SOME time ago I found myself seated next to a University academic – he had thin grey hair. We were squashed together at the end of a long table in a dim and noisy Vietnamese restaurant in Brisbane [Australia]. The gathering was organised in support of alternative online media, so, I felt comfortable suggesting to him that the mainstream media had lost its way; that journalists at newspapers across the English-speaking world too often just repeat whatever is politically correct.
The professor was offended – what right did I have to pass critical judgement on his colleagues! So, I changed tack. I tentatively ventured that there seemed to be a lot of repetition in reporting of issues in the mainstream media.
He agreed, and went on to explain that there are established story lines – that journalists only add to these narratives, as one might add to a large tapestry.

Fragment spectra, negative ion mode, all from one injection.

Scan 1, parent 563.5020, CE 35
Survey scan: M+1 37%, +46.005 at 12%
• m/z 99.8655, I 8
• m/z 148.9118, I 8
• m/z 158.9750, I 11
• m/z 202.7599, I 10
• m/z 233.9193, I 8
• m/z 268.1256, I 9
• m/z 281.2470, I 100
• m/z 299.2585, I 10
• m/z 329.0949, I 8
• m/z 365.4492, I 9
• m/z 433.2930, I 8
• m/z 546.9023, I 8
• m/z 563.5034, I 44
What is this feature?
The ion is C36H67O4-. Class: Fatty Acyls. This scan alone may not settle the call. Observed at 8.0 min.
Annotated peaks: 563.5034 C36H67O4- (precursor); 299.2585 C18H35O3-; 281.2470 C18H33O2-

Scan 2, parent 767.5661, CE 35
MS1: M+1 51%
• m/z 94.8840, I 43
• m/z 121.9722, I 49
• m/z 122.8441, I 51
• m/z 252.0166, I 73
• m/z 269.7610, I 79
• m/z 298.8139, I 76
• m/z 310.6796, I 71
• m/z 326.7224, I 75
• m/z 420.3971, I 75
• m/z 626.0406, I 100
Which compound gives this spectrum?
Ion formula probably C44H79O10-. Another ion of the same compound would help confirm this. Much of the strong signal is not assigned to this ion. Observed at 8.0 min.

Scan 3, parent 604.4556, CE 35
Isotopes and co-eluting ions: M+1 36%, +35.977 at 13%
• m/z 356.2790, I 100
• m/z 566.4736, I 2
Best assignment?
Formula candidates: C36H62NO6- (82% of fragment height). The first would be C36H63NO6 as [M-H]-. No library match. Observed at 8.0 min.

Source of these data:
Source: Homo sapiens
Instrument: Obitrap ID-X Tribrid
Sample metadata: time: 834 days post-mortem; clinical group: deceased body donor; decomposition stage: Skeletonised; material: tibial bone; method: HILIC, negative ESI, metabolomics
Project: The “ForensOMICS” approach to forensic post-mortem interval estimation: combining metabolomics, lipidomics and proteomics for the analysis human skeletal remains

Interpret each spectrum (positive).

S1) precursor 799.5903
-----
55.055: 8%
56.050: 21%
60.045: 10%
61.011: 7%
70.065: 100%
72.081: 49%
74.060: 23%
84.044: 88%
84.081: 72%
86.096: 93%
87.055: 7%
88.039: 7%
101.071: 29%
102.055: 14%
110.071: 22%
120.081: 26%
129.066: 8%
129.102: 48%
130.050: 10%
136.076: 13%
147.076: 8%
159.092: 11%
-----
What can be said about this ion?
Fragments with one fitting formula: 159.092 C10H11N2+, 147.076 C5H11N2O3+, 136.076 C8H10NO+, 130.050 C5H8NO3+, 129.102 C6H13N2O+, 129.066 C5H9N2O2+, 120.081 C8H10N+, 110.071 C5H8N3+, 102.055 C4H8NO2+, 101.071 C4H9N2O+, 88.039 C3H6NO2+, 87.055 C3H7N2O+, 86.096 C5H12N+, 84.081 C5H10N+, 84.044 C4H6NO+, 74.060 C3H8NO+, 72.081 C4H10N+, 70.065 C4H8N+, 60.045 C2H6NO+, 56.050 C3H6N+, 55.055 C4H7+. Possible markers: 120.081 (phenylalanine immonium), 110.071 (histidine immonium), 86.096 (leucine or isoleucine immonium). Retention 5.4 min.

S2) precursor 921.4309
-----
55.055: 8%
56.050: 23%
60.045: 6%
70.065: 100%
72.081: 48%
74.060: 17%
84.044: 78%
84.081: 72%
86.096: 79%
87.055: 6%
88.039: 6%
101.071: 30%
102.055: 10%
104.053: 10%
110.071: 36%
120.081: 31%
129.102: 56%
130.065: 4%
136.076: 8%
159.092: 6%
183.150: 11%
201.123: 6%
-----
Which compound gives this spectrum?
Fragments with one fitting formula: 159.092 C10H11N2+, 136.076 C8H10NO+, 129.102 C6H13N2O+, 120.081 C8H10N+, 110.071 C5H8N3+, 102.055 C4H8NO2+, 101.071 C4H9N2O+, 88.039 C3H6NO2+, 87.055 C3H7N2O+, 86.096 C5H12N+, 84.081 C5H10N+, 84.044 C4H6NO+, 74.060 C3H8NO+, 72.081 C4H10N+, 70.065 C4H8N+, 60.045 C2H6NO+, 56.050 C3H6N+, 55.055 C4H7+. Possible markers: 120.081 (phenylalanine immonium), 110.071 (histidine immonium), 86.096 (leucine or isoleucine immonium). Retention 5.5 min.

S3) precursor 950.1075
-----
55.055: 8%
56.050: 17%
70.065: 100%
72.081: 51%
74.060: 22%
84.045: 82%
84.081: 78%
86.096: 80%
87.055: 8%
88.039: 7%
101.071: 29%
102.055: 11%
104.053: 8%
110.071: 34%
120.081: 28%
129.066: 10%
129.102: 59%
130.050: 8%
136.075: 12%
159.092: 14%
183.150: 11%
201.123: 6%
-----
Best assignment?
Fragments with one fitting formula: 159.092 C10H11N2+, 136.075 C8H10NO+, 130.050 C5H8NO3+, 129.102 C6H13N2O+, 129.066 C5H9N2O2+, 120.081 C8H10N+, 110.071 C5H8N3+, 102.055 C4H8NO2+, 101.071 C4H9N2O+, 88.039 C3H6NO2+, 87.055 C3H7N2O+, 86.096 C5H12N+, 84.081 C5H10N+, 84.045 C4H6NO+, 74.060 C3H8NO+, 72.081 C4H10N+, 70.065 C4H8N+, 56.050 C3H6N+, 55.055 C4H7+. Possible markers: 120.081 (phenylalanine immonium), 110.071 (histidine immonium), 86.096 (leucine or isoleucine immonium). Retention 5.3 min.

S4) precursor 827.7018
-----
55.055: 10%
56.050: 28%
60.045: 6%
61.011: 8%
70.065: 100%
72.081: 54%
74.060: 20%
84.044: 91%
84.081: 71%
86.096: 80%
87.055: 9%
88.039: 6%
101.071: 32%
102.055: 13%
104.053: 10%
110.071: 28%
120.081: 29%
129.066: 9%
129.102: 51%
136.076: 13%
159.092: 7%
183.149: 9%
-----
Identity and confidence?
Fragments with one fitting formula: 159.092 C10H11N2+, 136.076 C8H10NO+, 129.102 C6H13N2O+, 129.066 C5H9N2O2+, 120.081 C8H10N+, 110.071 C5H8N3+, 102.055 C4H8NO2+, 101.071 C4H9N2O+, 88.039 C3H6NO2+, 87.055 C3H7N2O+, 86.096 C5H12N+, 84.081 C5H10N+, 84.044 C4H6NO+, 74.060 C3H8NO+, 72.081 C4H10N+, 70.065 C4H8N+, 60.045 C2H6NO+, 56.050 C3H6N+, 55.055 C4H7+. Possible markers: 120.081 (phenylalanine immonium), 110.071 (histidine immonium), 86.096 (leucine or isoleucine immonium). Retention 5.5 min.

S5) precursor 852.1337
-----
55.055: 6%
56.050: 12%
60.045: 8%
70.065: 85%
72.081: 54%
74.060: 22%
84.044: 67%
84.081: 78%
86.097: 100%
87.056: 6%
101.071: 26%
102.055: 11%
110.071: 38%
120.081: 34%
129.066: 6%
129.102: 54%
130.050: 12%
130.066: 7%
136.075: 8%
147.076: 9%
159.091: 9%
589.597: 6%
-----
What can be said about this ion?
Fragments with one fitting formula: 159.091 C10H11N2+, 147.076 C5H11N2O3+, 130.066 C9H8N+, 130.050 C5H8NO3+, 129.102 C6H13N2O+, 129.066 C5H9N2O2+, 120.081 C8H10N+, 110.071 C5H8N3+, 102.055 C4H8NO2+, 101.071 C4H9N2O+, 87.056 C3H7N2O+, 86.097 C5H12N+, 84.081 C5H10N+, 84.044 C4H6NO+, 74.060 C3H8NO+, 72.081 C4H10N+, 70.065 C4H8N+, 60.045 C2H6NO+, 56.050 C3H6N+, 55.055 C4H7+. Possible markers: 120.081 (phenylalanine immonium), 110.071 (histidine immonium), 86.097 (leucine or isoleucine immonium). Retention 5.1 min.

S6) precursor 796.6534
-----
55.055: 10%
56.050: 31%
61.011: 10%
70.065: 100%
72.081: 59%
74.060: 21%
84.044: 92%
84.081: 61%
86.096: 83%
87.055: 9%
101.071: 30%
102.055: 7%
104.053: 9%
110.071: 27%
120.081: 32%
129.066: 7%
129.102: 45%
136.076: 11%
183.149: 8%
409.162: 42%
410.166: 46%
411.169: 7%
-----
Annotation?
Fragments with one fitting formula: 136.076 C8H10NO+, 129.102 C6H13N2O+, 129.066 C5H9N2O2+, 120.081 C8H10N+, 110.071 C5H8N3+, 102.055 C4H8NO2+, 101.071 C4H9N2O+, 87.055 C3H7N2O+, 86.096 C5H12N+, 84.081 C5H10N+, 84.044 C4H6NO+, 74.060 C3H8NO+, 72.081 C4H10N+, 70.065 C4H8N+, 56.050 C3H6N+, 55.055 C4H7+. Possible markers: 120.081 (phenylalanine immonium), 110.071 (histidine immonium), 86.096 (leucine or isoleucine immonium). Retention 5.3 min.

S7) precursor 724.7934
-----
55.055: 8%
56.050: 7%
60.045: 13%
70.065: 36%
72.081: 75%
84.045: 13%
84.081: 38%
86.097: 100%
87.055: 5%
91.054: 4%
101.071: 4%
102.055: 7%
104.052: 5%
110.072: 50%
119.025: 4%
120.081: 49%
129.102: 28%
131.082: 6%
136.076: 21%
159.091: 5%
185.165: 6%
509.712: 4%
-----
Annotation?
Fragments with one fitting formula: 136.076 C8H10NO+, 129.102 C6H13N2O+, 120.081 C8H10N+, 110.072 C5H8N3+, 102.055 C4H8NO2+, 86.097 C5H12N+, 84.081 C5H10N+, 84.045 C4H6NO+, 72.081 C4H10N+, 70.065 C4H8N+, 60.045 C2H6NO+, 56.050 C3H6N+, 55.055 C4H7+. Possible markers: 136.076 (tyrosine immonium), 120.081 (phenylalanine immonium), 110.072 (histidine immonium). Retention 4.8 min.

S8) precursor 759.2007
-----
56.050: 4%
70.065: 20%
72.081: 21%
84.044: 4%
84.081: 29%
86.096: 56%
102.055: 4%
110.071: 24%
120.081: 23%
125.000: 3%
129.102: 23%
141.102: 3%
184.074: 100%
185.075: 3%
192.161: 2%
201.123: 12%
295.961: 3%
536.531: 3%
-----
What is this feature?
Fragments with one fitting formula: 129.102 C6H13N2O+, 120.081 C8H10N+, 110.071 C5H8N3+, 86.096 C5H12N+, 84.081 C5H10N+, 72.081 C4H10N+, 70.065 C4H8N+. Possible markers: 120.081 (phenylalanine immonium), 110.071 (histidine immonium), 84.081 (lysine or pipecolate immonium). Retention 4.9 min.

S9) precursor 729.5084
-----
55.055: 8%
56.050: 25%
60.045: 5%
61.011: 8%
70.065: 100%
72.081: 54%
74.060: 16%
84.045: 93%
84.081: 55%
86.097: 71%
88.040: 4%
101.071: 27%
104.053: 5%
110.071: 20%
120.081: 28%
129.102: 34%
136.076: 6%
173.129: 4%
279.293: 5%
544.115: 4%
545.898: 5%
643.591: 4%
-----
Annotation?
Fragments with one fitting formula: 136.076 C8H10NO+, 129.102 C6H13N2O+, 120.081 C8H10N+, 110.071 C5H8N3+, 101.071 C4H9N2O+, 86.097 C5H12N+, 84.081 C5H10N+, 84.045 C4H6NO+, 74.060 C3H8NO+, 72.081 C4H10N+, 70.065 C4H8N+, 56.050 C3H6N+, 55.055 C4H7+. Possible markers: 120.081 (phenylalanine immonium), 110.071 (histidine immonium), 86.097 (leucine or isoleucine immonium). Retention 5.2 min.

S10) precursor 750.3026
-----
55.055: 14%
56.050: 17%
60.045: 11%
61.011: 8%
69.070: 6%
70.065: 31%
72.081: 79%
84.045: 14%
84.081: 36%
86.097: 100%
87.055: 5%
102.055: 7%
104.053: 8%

I was struck by the metaphor. The mainstream news had to all fit together like a picture. What is reported tomorrow is expected to accord with what was reported yesterday.
Politicians, wanting to ‘save forests’, support naive legislation based on the story. The red gum forests become progressively less, rather than more, resilient including to wildfires.
Every time there is a hot fire in the red gum forests along the Murray River koalas are burnt. This koalas just survived a forest in Barmah Forest, in the Central Murray Valley, on 17th October, 2008.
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